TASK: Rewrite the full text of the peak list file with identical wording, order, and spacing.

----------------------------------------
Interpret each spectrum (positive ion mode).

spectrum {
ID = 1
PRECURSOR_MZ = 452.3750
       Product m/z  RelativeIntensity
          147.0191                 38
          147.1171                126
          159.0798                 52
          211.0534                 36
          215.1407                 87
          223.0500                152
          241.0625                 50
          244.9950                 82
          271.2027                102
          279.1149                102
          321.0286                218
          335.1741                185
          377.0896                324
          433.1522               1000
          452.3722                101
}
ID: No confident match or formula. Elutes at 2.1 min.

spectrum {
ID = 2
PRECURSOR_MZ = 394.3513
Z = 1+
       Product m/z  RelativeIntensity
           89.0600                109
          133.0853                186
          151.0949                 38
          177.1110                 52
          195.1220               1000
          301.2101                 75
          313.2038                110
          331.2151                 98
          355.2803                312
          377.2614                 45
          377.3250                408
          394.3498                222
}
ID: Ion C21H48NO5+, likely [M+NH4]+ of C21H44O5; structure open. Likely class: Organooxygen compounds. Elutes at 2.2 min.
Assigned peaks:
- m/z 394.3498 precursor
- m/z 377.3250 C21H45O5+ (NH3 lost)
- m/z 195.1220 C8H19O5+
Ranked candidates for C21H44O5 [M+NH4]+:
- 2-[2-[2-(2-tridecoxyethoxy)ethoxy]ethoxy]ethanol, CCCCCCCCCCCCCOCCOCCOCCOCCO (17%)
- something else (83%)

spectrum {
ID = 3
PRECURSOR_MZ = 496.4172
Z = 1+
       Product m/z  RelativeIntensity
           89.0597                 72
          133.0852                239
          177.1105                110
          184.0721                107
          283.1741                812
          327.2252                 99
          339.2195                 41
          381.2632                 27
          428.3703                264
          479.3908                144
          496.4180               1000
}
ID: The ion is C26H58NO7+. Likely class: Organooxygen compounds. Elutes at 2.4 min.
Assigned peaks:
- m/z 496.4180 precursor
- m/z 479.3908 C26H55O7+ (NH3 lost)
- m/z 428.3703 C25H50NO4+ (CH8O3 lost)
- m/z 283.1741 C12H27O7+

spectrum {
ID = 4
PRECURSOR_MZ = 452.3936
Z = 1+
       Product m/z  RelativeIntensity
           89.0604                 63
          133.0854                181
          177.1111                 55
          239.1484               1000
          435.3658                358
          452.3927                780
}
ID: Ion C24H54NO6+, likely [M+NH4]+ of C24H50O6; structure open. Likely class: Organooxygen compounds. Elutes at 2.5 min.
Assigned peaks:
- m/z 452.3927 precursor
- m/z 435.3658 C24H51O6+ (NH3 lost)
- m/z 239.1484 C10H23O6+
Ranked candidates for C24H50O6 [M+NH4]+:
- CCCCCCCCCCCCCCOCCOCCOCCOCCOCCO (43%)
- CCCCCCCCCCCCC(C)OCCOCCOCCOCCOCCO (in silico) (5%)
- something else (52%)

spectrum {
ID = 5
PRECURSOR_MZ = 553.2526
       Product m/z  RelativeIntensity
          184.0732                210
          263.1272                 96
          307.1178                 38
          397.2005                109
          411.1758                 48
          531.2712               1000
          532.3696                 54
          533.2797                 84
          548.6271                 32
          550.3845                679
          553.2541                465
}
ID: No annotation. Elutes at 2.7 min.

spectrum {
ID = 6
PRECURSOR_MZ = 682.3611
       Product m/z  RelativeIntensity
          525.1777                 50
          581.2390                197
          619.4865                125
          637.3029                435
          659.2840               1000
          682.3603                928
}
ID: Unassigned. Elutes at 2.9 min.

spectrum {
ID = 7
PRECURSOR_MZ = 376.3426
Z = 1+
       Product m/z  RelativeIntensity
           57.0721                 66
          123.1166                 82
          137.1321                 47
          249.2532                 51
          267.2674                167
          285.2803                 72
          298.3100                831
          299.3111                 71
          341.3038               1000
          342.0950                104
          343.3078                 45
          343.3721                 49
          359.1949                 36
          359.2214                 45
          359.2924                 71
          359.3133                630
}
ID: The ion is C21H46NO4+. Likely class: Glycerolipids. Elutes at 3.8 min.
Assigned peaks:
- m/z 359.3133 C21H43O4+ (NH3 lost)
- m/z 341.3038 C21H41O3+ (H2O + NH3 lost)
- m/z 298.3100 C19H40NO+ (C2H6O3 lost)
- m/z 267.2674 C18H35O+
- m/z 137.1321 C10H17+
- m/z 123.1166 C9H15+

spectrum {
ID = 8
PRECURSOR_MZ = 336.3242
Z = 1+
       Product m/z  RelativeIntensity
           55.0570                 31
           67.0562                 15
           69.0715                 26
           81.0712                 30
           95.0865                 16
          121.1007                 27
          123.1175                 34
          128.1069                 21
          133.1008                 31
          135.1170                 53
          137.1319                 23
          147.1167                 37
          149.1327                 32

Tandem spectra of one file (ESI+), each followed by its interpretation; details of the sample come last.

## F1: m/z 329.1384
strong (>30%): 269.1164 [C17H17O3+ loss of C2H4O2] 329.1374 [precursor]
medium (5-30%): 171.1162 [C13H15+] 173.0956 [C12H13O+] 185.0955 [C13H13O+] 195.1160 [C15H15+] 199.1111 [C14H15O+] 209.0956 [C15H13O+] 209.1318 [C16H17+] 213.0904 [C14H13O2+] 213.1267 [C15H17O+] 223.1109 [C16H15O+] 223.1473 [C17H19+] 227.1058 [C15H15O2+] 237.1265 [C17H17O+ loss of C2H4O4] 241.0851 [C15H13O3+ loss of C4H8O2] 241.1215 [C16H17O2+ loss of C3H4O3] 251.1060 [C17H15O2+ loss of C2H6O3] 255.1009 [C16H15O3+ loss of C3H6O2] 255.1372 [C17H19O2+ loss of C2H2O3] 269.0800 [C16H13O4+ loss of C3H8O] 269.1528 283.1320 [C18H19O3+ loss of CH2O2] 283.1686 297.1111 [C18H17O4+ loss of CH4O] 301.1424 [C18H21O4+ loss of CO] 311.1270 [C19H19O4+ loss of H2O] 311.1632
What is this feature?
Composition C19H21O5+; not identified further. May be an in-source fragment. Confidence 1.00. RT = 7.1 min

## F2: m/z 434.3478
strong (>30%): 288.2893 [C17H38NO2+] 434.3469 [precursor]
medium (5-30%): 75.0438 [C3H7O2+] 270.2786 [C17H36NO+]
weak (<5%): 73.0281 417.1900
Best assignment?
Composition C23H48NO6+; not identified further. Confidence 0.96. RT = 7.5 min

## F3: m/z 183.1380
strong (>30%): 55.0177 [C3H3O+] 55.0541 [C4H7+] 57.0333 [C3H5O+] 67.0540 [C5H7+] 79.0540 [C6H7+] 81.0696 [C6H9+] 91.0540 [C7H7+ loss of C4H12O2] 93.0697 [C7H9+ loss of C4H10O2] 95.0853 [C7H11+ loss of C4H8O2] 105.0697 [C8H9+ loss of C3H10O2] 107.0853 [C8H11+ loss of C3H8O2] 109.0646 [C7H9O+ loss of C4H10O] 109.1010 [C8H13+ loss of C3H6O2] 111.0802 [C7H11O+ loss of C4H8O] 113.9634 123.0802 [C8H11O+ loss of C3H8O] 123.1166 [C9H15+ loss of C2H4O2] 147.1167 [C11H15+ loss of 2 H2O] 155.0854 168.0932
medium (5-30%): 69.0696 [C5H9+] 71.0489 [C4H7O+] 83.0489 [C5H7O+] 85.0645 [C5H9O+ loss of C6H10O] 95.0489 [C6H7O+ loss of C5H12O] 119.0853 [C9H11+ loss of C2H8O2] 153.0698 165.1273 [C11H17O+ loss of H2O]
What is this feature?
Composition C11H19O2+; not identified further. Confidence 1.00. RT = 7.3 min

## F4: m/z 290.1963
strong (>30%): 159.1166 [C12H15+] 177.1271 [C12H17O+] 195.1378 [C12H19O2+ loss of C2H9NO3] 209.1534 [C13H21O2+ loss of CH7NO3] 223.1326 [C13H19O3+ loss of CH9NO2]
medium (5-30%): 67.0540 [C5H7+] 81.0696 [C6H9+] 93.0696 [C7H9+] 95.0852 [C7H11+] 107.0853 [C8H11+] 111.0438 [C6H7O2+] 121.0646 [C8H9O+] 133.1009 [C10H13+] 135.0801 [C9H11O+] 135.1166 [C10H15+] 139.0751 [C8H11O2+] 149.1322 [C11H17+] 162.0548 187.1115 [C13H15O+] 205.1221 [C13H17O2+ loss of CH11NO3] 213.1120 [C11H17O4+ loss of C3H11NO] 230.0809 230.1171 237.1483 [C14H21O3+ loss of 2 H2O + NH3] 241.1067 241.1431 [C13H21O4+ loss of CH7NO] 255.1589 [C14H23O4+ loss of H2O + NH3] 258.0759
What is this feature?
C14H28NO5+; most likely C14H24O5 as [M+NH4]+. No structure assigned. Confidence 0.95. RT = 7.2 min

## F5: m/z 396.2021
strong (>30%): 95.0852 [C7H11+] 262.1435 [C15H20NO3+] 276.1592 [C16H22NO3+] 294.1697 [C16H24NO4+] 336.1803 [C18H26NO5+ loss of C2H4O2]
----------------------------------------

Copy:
Interpret each spectrum (positive ion mode).

spectrum {
ID = 1
PRECURSOR_MZ = 452.3750
       Product m/z  RelativeIntensity
          147.0191                 38
          147.1171                126
          159.0798                 52
          211.0534                 36
          215.1407                 87
          223.0500                152
          241.0625                 50
          244.9950                 82
          271.2027                102
          279.1149                102
          321.0286                218
          335.1741                185
          377.0896                324
          433.1522               1000
          452.3722                101
}
ID: No confident match or formula. Elutes at 2.1 min.

spectrum {
ID = 2
PRECURSOR_MZ = 394.3513
Z = 1+
       Product m/z  RelativeIntensity
           89.0600                109
          133.0853                186
          151.0949                 38
          177.1110                 52
          195.1220               1000
          301.2101                 75
          313.2038                110
          331.2151                 98
          355.2803                312
          377.2614                 45
          377.3250                408
          394.3498                222
}
ID: Ion C21H48NO5+, likely [M+NH4]+ of C21H44O5; structure open. Likely class: Organooxygen compounds. Elutes at 2.2 min.
Assigned peaks:
- m/z 394.3498 precursor
- m/z 377.3250 C21H45O5+ (NH3 lost)
- m/z 195.1220 C8H19O5+
Ranked candidates for C21H44O5 [M+NH4]+:
- 2-[2-[2-(2-tridecoxyethoxy)ethoxy]ethoxy]ethanol, CCCCCCCCCCCCCOCCOCCOCCOCCO (17%)
- something else (83%)

spectrum {
ID = 3
PRECURSOR_MZ = 496.4172
Z = 1+
       Product m/z  RelativeIntensity
           89.0597                 72
          133.0852                239
          177.1105                110
          184.0721                107
          283.1741                812
          327.2252                 99
          339.2195                 41
          381.2632                 27
          428.3703                264
          479.3908                144
          496.4180               1000
}
ID: The ion is C26H58NO7+. Likely class: Organooxygen compounds. Elutes at 2.4 min.
Assigned peaks:
- m/z 496.4180 precursor
- m/z 479.3908 C26H55O7+ (NH3 lost)
- m/z 428.3703 C25H50NO4+ (CH8O3 lost)
- m/z 283.1741 C12H27O7+

spectrum {
ID = 4
PRECURSOR_MZ = 452.3936
Z = 1+
       Product m/z  RelativeIntensity
           89.0604                 63
          133.0854                181
          177.1111                 55
          239.1484               1000
          435.3658                358
          452.3927                780
}
ID: Ion C24H54NO6+, likely [M+NH4]+ of C24H50O6; structure open. Likely class: Organooxygen compounds. Elutes at 2.5 min.
Assigned peaks:
- m/z 452.3927 precursor
- m/z 435.3658 C24H51O6+ (NH3 lost)
- m/z 239.1484 C10H23O6+
Ranked candidates for C24H50O6 [M+NH4]+:
- CCCCCCCCCCCCCCOCCOCCOCCOCCOCCO (43%)
- CCCCCCCCCCCCC(C)OCCOCCOCCOCCOCCO (in silico) (5%)
- something else (52%)

spectrum {
ID = 5
PRECURSOR_MZ = 553.2526
       Product m/z  RelativeIntensity
          184.0732                210
          263.1272                 96
          307.1178                 38
          397.2005                109
          411.1758                 48
          531.2712               1000
          532.3696                 54
          533.2797                 84
          548.6271                 32
          550.3845                679
          553.2541                465
}
ID: No annotation. Elutes at 2.7 min.

spectrum {
ID = 6
PRECURSOR_MZ = 682.3611
       Product m/z  RelativeIntensity
          525.1777                 50
          581.2390                197
          619.4865                125
          637.3029                435
          659.2840               1000
          682.3603                928
}
ID: Unassigned. Elutes at 2.9 min.

spectrum {
ID = 7
PRECURSOR_MZ = 376.3426
Z = 1+
       Product m/z  RelativeIntensity
           57.0721                 66
          123.1166                 82
          137.1321                 47
          249.2532                 51
          267.2674                167
          285.2803                 72
          298.3100                831
          299.3111                 71
          341.3038               1000
          342.0950                104
          343.3078                 45
          343.3721                 49
          359.1949                 36
          359.2214                 45
          359.2924                 71
          359.3133                630
}
ID: The ion is C21H46NO4+. Likely class: Glycerolipids. Elutes at 3.8 min.
Assigned peaks:
- m/z 359.3133 C21H43O4+ (NH3 lost)
- m/z 341.3038 C21H41O3+ (H2O + NH3 lost)
- m/z 298.3100 C19H40NO+ (C2H6O3 lost)
- m/z 267.2674 C18H35O+
- m/z 137.1321 C10H17+
- m/z 123.1166 C9H15+

spectrum {
ID = 8
PRECURSOR_MZ = 336.3242
Z = 1+
       Product m/z  RelativeIntensity
           55.0570                 31
           67.0562                 15
           69.0715                 26
           81.0712                 30
           95.0865                 16
          121.1007                 27
          123.1175                 34
          128.1069                 21
          133.1008                 31
          135.1170                 53
          137.1319                 23
          147.1167                 37
          149.1327                 32

Tandem spectra of one file (ESI+), each followed by its interpretation; details of the sample come last.

## F1: m/z 329.1384
strong (>30%): 269.1164 [C17H17O3+ loss of C2H4O2] 329.1374 [precursor]
medium (5-30%): 171.1162 [C13H15+] 173.0956 [C12H13O+] 185.0955 [C13H13O+] 195.1160 [C15H15+] 199.1111 [C14H15O+] 209.0956 [C15H13O+] 209.1318 [C16H17+] 213.0904 [C14H13O2+] 213.1267 [C15H17O+] 223.1109 [C16H15O+] 223.1473 [C17H19+] 227.1058 [C15H15O2+] 237.1265 [C17H17O+ loss of C2H4O4] 241.0851 [C15H13O3+ loss of C4H8O2] 241.1215 [C16H17O2+ loss of C3H4O3] 251.1060 [C17H15O2+ loss of C2H6O3] 255.1009 [C16H15O3+ loss of C3H6O2] 255.1372 [C17H19O2+ loss of C2H2O3] 269.0800 [C16H13O4+ loss of C3H8O] 269.1528 283.1320 [C18H19O3+ loss of CH2O2] 283.1686 297.1111 [C18H17O4+ loss of CH4O] 301.1424 [C18H21O4+ loss of CO] 311.1270 [C19H19O4+ loss of H2O] 311.1632
What is this feature?
Composition C19H21O5+; not identified further. May be an in-source fragment. Confidence 1.00. RT = 7.1 min

## F2: m/z 434.3478
strong (>30%): 288.2893 [C17H38NO2+] 434.3469 [precursor]
medium (5-30%): 75.0438 [C3H7O2+] 270.2786 [C17H36NO+]
weak (<5%): 73.0281 417.1900
Best assignment?
Composition C23H48NO6+; not identified further. Confidence 0.96. RT = 7.5 min

## F3: m/z 183.1380
strong (>30%): 55.0177 [C3H3O+] 55.0541 [C4H7+] 57.0333 [C3H5O+] 67.0540 [C5H7+] 79.0540 [C6H7+] 81.0696 [C6H9+] 91.0540 [C7H7+ loss of C4H12O2] 93.0697 [C7H9+ loss of C4H10O2] 95.0853 [C7H11+ loss of C4H8O2] 105.0697 [C8H9+ loss of C3H10O2] 107.0853 [C8H11+ loss of C3H8O2] 109.0646 [C7H9O+ loss of C4H10O] 109.1010 [C8H13+ loss of C3H6O2] 111.0802 [C7H11O+ loss of C4H8O] 113.9634 123.0802 [C8H11O+ loss of C3H8O] 123.1166 [C9H15+ loss of C2H4O2] 147.1167 [C11H15+ loss of 2 H2O] 155.0854 168.0932
medium (5-30%): 69.0696 [C5H9+] 71.0489 [C4H7O+] 83.0489 [C5H7O+] 85.0645 [C5H9O+ loss of C6H10O] 95.0489 [C6H7O+ loss of C5H12O] 119.0853 [C9H11+ loss of C2H8O2] 153.0698 165.1273 [C11H17O+ loss of H2O]
What is this feature?
Composition C11H19O2+; not identified further. Confidence 1.00. RT = 7.3 min

## F4: m/z 290.1963
strong (>30%): 159.1166 [C12H15+] 177.1271 [C12H17O+] 195.1378 [C12H19O2+ loss of C2H9NO3] 209.1534 [C13H21O2+ loss of CH7NO3] 223.1326 [C13H19O3+ loss of CH9NO2]
medium (5-30%): 67.0540 [C5H7+] 81.0696 [C6H9+] 93.0696 [C7H9+] 95.0852 [C7H11+] 107.0853 [C8H11+] 111.0438 [C6H7O2+] 121.0646 [C8H9O+] 133.1009 [C10H13+] 135.0801 [C9H11O+] 135.1166 [C10H15+] 139.0751 [C8H11O2+] 149.1322 [C11H17+] 162.0548 187.1115 [C13H15O+] 205.1221 [C13H17O2+ loss of CH11NO3] 213.1120 [C11H17O4+ loss of C3H11NO] 230.0809 230.1171 237.1483 [C14H21O3+ loss of 2 H2O + NH3] 241.1067 241.1431 [C13H21O4+ loss of CH7NO] 255.1589 [C14H23O4+ loss of H2O + NH3] 258.0759
What is this feature?
C14H28NO5+; most likely C14H24O5 as [M+NH4]+. No structure assigned. Confidence 0.95. RT = 7.2 min

## F5: m/z 396.2021
strong (>30%): 95.0852 [C7H11+] 262.1435 [C15H20NO3+] 276.1592 [C16H22NO3+] 294.1697 [C16H24NO4+] 336.1803 [C18H26NO5+ loss of C2H4O2]